Risk versus Benefit

October 18, 2021 • Posted in Blog

Photo Credit: Olivier Le Moal

Janet Liljestrand, M.D., M.A.

unnamed (13)

Whether we realize it or not, we weigh the benefit versus the risk of most decisions, large and small. When making medical decisions, physicians will sometimes refer to the risk/benefit ratio. A math problem with numbers? Unfortunately not, but a clinical judgment seeking to determine if the benefit that this particular patient is likely to receive is greater or lesser than the risks the patient will be assuming with the procedure or medication.

Childhood immunizations risks are often stated to be less than one in a million. With such a low risk, the benefits are great by comparison. As a pediatrician for over 40 years, I have watched some illnesses nearly disappear because of the increased number of immunizations. However, for young parents, who see and hear much on social media, the benefits are not so obvious as they are to me armed with hard data and personal experience.

Enter the coronavirus pandemic. Children stayed home from school. Many of all ages became ill. Many persons died, especially the elderly, with relatively fewer children seriously affected. Vaccines were produced in record time with a technology, though not new, had not been used previously in the production of vaccines. These vaccines, under an Emergency Use Authorization (EUA), were used to immunize millions of adults with the hope of stopping the pandemic. Never have so many been given a vaccine that had not yet received full FDA approval. Had the cavalry arrived in time?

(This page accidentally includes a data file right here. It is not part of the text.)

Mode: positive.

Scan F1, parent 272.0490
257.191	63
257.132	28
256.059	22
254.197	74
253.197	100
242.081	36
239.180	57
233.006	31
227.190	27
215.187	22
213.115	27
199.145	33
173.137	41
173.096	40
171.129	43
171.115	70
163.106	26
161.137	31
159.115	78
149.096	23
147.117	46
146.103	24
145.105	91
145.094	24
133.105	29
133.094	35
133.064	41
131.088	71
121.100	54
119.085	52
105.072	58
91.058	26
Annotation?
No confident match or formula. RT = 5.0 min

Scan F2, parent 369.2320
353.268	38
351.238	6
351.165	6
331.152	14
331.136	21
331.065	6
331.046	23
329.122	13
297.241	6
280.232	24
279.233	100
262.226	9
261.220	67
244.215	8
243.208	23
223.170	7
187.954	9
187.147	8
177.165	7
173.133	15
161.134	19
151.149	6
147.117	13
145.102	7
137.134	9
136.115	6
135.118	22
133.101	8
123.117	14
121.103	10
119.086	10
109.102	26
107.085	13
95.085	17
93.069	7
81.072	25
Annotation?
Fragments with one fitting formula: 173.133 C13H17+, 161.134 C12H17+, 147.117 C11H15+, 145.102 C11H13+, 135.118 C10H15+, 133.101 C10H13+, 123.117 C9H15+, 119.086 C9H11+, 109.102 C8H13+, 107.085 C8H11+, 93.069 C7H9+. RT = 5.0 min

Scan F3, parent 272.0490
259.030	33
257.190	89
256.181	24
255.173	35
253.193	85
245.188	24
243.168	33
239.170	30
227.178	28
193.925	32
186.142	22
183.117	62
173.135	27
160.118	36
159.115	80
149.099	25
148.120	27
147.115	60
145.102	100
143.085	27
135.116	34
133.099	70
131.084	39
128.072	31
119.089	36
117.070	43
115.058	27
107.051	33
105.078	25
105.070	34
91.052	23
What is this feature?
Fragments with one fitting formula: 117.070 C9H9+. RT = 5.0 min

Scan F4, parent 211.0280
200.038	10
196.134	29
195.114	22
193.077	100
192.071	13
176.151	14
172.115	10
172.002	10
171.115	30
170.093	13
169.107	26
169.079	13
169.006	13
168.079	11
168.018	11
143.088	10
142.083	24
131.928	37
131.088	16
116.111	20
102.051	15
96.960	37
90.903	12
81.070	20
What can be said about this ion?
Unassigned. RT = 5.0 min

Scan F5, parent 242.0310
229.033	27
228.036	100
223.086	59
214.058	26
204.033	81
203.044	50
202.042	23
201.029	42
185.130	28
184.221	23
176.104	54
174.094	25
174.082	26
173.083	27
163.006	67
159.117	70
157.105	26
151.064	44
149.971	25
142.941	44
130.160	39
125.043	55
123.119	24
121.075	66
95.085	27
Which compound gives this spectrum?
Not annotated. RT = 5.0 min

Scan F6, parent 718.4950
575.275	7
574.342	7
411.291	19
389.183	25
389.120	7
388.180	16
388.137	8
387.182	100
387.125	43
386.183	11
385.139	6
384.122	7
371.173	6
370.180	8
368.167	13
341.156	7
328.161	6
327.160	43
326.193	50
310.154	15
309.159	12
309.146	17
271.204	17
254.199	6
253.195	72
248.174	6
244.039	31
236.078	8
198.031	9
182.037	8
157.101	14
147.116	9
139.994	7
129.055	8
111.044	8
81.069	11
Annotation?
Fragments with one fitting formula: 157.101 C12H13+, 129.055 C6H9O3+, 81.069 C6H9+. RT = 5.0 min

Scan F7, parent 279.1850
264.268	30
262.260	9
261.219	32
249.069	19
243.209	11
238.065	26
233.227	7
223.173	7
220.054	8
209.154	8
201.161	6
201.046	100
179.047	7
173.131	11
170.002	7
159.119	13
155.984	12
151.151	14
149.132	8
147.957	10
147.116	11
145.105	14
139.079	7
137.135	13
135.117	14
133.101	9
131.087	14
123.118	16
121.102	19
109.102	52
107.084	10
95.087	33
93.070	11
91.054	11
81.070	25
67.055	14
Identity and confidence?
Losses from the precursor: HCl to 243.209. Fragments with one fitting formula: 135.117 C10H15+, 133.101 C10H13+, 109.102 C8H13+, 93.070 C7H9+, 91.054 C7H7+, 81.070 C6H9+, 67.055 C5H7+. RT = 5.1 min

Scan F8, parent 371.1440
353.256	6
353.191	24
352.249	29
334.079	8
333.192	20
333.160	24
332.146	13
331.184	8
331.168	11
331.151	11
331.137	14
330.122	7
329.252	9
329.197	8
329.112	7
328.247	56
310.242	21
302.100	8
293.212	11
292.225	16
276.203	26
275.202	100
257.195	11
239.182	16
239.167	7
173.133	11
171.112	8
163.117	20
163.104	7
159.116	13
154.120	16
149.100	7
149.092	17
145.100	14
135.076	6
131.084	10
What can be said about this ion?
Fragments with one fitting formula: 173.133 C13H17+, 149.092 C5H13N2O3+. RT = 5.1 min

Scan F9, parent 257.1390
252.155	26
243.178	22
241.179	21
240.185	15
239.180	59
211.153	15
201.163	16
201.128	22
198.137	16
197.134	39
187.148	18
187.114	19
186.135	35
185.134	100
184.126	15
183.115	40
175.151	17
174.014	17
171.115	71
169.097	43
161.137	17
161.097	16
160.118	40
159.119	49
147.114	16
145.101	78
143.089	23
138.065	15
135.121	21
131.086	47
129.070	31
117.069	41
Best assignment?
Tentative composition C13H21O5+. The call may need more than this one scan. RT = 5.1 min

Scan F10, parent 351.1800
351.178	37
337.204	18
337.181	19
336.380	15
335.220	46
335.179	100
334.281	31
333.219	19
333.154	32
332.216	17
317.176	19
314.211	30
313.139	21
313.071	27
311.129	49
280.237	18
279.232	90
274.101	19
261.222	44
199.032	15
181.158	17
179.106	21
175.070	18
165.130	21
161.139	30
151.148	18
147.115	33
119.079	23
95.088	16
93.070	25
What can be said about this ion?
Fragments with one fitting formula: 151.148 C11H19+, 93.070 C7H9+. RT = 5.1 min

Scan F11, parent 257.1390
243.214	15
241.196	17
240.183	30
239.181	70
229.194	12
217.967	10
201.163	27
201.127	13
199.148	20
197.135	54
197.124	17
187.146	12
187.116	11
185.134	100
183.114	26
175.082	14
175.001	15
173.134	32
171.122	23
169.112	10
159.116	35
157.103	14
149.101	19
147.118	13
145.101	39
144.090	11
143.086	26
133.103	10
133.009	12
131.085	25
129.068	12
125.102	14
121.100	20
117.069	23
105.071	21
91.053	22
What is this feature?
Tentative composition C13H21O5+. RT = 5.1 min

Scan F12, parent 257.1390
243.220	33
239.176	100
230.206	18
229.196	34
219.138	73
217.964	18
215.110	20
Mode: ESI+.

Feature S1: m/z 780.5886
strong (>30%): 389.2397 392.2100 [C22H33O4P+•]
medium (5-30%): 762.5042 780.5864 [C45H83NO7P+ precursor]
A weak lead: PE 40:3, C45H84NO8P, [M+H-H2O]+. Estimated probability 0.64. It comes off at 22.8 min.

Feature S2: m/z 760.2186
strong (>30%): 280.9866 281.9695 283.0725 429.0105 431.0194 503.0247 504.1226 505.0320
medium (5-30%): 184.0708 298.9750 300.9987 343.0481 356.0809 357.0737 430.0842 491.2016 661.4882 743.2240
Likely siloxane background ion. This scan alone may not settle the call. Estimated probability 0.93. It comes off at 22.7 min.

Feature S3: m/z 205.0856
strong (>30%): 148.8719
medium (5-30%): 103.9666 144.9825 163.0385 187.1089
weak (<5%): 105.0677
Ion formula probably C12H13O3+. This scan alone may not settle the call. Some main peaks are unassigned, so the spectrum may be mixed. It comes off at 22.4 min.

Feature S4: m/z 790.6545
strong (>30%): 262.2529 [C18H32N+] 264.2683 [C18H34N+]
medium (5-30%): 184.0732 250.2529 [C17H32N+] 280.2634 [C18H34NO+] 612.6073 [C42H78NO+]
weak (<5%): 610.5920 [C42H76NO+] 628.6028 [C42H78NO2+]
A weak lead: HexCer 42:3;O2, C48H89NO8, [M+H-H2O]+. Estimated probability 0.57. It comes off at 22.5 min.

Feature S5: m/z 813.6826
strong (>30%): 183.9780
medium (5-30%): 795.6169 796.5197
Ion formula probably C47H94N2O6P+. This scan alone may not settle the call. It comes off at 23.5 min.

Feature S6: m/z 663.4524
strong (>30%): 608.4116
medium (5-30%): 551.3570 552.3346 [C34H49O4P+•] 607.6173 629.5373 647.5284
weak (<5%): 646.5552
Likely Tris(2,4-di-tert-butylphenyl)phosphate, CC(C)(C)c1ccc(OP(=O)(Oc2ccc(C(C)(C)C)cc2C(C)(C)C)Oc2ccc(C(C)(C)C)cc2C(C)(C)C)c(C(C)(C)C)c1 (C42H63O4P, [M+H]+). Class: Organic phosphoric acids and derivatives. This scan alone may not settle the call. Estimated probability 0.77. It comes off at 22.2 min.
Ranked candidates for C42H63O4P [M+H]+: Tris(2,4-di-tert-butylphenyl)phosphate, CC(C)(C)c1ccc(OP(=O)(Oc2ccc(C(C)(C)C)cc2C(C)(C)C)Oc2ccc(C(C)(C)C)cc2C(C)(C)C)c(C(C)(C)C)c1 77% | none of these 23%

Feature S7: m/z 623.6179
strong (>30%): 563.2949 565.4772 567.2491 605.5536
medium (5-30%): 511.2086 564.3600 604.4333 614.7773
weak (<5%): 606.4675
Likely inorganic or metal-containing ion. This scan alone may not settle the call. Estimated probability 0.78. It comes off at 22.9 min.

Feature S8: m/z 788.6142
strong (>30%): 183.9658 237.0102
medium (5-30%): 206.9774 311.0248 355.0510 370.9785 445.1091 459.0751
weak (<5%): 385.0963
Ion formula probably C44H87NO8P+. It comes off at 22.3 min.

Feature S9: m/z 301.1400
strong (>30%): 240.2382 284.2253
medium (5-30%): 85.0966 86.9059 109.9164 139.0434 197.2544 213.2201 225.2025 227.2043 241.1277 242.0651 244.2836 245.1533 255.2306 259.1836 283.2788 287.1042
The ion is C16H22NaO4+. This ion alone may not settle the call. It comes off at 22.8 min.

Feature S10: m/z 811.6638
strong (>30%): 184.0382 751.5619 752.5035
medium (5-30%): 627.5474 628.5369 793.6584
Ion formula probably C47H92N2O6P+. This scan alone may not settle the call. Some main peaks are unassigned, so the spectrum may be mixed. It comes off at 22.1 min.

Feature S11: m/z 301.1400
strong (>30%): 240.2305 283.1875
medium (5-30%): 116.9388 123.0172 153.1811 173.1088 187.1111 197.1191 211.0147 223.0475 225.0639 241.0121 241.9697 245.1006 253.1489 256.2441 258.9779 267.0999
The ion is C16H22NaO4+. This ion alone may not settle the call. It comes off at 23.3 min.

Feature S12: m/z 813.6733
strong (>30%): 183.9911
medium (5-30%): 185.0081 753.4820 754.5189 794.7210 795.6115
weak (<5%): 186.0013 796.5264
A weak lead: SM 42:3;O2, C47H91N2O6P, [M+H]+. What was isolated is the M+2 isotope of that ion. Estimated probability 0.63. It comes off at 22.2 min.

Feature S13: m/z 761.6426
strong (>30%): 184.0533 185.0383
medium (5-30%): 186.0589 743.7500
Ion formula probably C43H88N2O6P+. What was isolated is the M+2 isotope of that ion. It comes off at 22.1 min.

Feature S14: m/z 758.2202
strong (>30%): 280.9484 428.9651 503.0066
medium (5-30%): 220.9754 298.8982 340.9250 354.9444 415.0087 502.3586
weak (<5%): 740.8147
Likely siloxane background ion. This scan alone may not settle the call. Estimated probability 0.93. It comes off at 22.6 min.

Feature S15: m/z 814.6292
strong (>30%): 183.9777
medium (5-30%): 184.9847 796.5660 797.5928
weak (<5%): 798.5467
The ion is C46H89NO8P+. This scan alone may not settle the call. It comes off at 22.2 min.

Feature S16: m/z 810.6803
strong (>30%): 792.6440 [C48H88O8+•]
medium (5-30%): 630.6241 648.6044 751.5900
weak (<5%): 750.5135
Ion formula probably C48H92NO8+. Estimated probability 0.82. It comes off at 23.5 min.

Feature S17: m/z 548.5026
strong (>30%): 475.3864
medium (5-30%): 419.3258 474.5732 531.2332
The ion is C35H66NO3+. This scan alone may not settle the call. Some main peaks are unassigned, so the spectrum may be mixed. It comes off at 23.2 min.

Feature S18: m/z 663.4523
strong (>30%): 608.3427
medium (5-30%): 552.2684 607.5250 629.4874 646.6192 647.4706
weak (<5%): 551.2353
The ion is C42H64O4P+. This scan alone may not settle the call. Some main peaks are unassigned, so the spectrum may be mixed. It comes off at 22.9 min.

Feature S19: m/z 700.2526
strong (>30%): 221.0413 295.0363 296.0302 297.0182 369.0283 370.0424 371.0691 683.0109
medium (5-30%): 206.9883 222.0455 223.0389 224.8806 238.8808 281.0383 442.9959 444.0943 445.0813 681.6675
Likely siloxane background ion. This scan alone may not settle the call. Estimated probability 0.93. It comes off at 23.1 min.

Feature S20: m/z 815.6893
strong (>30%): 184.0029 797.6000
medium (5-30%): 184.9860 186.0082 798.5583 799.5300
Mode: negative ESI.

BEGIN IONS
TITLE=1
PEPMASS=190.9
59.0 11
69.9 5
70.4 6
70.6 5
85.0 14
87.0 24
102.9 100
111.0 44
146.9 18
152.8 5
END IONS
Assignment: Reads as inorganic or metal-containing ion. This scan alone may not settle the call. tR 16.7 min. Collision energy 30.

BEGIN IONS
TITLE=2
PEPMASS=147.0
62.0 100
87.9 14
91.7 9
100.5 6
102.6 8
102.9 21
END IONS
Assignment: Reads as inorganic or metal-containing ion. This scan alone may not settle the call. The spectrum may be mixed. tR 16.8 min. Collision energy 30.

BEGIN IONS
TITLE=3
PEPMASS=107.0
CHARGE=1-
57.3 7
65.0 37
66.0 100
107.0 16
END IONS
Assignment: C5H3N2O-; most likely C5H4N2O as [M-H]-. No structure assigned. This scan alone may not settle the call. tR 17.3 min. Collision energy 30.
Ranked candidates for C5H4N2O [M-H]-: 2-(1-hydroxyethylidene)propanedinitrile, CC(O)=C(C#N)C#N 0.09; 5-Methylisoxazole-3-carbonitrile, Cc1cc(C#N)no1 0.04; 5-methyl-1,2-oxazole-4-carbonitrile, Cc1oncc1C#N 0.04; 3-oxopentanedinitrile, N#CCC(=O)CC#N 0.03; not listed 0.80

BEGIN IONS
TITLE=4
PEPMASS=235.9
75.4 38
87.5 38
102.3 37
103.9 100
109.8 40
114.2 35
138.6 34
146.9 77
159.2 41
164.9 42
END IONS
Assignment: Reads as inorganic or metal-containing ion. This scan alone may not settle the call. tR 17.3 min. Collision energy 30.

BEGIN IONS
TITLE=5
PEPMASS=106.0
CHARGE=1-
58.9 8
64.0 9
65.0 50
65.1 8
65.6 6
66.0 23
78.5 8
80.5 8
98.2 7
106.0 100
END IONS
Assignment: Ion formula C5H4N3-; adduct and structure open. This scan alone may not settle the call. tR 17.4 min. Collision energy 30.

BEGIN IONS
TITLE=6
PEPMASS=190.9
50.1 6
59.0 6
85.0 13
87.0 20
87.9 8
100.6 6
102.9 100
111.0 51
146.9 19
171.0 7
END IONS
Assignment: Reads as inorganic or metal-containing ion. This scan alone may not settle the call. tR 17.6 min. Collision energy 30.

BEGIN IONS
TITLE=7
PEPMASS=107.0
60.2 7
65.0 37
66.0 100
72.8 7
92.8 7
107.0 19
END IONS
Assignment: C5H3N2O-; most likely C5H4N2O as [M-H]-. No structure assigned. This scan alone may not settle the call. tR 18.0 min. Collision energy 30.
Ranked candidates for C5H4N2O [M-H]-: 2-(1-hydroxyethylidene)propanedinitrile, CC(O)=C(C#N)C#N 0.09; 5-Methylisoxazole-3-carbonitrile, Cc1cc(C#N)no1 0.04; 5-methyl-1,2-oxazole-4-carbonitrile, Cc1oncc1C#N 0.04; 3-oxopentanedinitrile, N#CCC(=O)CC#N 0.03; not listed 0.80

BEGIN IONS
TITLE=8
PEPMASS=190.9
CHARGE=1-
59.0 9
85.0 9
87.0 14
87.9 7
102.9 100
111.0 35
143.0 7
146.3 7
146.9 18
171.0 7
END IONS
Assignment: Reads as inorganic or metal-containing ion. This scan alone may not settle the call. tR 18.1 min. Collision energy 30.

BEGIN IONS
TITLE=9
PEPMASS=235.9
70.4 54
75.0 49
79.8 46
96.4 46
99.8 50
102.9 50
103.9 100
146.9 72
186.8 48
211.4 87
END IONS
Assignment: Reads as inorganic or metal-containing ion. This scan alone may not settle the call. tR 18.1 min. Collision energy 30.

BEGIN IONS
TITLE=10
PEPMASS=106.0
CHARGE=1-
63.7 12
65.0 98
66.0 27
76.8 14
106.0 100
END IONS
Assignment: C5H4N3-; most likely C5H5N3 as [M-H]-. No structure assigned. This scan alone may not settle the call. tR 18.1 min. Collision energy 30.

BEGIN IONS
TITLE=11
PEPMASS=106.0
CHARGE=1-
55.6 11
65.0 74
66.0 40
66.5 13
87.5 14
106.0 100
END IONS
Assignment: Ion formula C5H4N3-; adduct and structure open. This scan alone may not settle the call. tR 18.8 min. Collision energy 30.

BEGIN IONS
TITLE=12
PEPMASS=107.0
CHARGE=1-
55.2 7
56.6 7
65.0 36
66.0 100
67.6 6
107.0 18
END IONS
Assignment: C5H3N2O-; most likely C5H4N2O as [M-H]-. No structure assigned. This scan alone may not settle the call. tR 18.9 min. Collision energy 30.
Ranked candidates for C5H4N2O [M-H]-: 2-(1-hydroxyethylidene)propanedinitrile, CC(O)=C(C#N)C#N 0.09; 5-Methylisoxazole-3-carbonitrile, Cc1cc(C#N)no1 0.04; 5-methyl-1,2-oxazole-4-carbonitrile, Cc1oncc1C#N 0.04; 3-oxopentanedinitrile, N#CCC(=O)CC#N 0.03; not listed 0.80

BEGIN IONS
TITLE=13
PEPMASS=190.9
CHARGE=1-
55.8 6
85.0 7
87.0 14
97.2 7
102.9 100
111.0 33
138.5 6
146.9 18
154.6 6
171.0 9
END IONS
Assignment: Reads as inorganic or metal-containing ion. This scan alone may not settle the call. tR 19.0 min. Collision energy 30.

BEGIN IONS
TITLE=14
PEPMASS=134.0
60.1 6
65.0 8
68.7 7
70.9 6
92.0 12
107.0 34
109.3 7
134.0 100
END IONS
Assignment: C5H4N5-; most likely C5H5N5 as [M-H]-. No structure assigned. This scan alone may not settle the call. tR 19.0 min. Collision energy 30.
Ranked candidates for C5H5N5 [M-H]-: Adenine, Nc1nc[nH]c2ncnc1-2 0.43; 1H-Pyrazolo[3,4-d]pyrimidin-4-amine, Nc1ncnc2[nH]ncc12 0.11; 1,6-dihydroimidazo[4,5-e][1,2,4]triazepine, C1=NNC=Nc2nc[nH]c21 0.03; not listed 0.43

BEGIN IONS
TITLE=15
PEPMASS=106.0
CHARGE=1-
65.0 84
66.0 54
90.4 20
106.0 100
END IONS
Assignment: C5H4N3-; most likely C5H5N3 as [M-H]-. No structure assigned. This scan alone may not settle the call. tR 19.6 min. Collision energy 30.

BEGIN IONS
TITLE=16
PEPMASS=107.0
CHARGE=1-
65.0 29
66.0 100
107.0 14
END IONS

In spite of all efforts, the coronavirus is showing no signs of disappearing forever leading to increased efforts to immunize everyone. EUA for the vaccines has been given for children 12 and over and being sought for all children. At the same time, there are now reports of myocarditis and pericarditis (heart inflammation) predominately in older teenagers and young adults with the mRNA COVID-19 vaccines. How frequently is this? Does this occur with the disease and with what frequency?

Reports of heart inflammation and other adverse reactions to the COVID-19 vaccine are reported to the Vaccine Adverse Event Reporting System (VAERS) of the Centers for Disease Control and Prevention (CDC). This has been criticized because it is a voluntary system. However, most physicians are familiar with the system, reports can be submitted by anyone, and the reporting process is easy. What would a mandatory reporting system look like? What type of burden would be placed on those giving the vaccines (physicians, pharmacists, vaccine clinics)? Would that change the usefulness of the data?

As the vaccines are in trial and may soon have an EUA for younger children, parents and their physicians must weigh the risks of the vaccine and their potential benefit against the risks of the disease. How high a risk from the vaccine is too high? Would a risk of one in 200,000 (picking a number out of the air) be too high? Perhaps not in a pandemic with an easily transmissible disease. What we need now for younger age groups is good, reliable data not only for adverse vaccine events but also for serious consequences from the coronavirus itself. The disease may not have been with us long, but it has infected large numbers of people in all age groups. Where the death rate was high, the risk from the disease quickly became obvious. Where the death rate is low, but long-term consequences of something like myocarditis either from vaccine or disease are unknown, the risk/benefit ratio of the vaccine is harder to determine. Oh, for a ratio into which we could just plug in numbers.

The Tennessee Center for Bioethics & Culture encourages respectful discussion and debate of bioethics issues, and strongly supports freedom of speech. To that end, we invite and welcome other voices to the discussion of bioethics issues. Invited authors’ views are their own, and do not necessarily represent those of The Tennessee Center for Bioethics & Culture.


2022 Paul Ramsey Award Winner
C. Ben Mitchell, Ph.D.

The 2022 Paul Ramsey Award for Excellence in Bioethics goes to our Distinguished Fellow, C. Ben Mitchell. The Tennessee Center for Bioethics & Culture Board of Directors and Executive Director congratulate Dr. Mitchell on this honor: it is well-deserved.

Read the full announcement here.